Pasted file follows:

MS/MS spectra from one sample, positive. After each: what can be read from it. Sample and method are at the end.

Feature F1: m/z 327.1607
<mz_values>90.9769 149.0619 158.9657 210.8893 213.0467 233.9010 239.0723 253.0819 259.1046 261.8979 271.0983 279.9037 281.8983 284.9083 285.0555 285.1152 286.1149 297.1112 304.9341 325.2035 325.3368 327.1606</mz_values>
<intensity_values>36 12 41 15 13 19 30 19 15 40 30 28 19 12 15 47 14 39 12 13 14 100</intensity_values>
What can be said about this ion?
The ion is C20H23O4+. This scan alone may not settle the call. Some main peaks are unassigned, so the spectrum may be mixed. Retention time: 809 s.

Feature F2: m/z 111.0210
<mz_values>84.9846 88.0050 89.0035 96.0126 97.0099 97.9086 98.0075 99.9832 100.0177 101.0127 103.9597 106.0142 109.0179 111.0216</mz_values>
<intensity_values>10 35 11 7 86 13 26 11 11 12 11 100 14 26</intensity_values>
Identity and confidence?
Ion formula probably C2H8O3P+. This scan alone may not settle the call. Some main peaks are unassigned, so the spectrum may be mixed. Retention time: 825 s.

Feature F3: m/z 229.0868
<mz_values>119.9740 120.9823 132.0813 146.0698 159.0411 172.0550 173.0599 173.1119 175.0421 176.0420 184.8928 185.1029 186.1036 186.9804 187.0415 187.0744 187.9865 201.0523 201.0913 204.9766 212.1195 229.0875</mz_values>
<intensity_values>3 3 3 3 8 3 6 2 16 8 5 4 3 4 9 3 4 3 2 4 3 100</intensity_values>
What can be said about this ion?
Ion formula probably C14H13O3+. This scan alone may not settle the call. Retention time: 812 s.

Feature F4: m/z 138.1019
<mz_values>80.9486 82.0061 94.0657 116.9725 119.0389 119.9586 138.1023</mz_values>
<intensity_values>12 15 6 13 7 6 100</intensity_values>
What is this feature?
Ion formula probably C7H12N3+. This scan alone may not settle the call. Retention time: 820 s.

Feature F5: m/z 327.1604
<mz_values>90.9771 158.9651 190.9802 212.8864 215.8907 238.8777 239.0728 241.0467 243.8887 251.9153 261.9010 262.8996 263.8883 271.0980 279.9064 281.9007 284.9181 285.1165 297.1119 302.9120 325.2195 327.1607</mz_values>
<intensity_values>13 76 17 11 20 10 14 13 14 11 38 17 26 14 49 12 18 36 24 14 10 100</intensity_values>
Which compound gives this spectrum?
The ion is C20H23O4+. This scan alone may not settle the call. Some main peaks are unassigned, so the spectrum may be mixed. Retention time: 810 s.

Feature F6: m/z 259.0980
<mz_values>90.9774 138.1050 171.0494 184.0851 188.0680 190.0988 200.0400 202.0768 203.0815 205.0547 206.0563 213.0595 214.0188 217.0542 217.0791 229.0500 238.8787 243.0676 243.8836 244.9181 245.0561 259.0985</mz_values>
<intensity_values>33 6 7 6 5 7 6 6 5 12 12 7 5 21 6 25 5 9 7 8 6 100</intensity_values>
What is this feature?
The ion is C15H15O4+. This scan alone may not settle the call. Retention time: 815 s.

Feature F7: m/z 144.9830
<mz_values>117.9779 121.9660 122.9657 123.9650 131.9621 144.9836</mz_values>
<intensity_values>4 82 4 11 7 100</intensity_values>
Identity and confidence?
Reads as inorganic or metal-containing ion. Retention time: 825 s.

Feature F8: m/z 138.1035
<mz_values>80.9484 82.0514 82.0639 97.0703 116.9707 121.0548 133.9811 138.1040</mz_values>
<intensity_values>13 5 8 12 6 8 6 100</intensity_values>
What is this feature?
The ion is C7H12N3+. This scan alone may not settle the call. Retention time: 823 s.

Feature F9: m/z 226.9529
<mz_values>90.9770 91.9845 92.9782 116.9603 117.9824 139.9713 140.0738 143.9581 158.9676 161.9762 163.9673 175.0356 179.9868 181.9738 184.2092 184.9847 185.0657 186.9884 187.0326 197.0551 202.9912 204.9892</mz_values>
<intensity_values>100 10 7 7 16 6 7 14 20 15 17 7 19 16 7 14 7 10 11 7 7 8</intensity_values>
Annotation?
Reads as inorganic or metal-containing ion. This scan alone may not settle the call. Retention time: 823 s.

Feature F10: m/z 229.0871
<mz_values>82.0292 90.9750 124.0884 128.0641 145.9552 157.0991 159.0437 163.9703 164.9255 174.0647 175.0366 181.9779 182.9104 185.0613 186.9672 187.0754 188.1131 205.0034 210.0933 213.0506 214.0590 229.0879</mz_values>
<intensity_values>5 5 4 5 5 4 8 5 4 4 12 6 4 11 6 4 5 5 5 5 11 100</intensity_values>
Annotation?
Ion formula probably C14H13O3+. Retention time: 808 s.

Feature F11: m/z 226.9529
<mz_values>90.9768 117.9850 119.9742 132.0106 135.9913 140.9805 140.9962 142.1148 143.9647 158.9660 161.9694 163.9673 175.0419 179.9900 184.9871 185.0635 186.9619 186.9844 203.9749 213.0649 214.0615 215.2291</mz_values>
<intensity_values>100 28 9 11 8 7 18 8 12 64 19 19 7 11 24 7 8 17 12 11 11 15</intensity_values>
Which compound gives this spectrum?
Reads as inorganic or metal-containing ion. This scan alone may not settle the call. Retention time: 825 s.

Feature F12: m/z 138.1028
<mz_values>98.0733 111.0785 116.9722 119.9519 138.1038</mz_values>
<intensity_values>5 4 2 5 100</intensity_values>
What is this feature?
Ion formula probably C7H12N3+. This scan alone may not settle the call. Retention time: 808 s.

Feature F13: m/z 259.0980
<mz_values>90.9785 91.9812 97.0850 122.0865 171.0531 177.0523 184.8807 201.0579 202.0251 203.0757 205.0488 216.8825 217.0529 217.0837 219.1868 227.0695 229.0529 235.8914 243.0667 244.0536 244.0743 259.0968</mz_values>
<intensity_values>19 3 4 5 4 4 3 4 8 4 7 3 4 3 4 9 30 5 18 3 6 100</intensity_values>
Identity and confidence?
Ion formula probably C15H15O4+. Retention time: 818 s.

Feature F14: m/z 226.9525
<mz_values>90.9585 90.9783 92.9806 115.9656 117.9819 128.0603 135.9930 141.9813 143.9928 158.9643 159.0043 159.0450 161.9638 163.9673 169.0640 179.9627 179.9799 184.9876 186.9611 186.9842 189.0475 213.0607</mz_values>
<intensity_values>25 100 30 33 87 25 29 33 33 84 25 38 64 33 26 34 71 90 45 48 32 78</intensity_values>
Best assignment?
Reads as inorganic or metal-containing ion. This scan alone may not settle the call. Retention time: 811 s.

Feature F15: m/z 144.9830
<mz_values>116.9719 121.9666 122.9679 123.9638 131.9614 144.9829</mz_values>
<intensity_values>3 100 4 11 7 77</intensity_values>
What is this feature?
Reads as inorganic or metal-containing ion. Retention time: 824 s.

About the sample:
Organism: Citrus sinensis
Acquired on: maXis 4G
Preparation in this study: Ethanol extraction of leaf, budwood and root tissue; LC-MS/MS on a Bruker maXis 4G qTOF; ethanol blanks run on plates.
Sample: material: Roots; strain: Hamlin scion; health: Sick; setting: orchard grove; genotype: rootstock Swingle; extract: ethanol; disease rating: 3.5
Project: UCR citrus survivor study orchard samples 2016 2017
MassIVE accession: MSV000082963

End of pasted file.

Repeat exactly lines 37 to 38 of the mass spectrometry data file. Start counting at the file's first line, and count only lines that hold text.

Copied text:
Feature F8: m/z 138.1035
<mz_values>80.9484 82.0514 82.0639 97.0703 116.9707 121.0548 133.9811 138.1040</mz_values>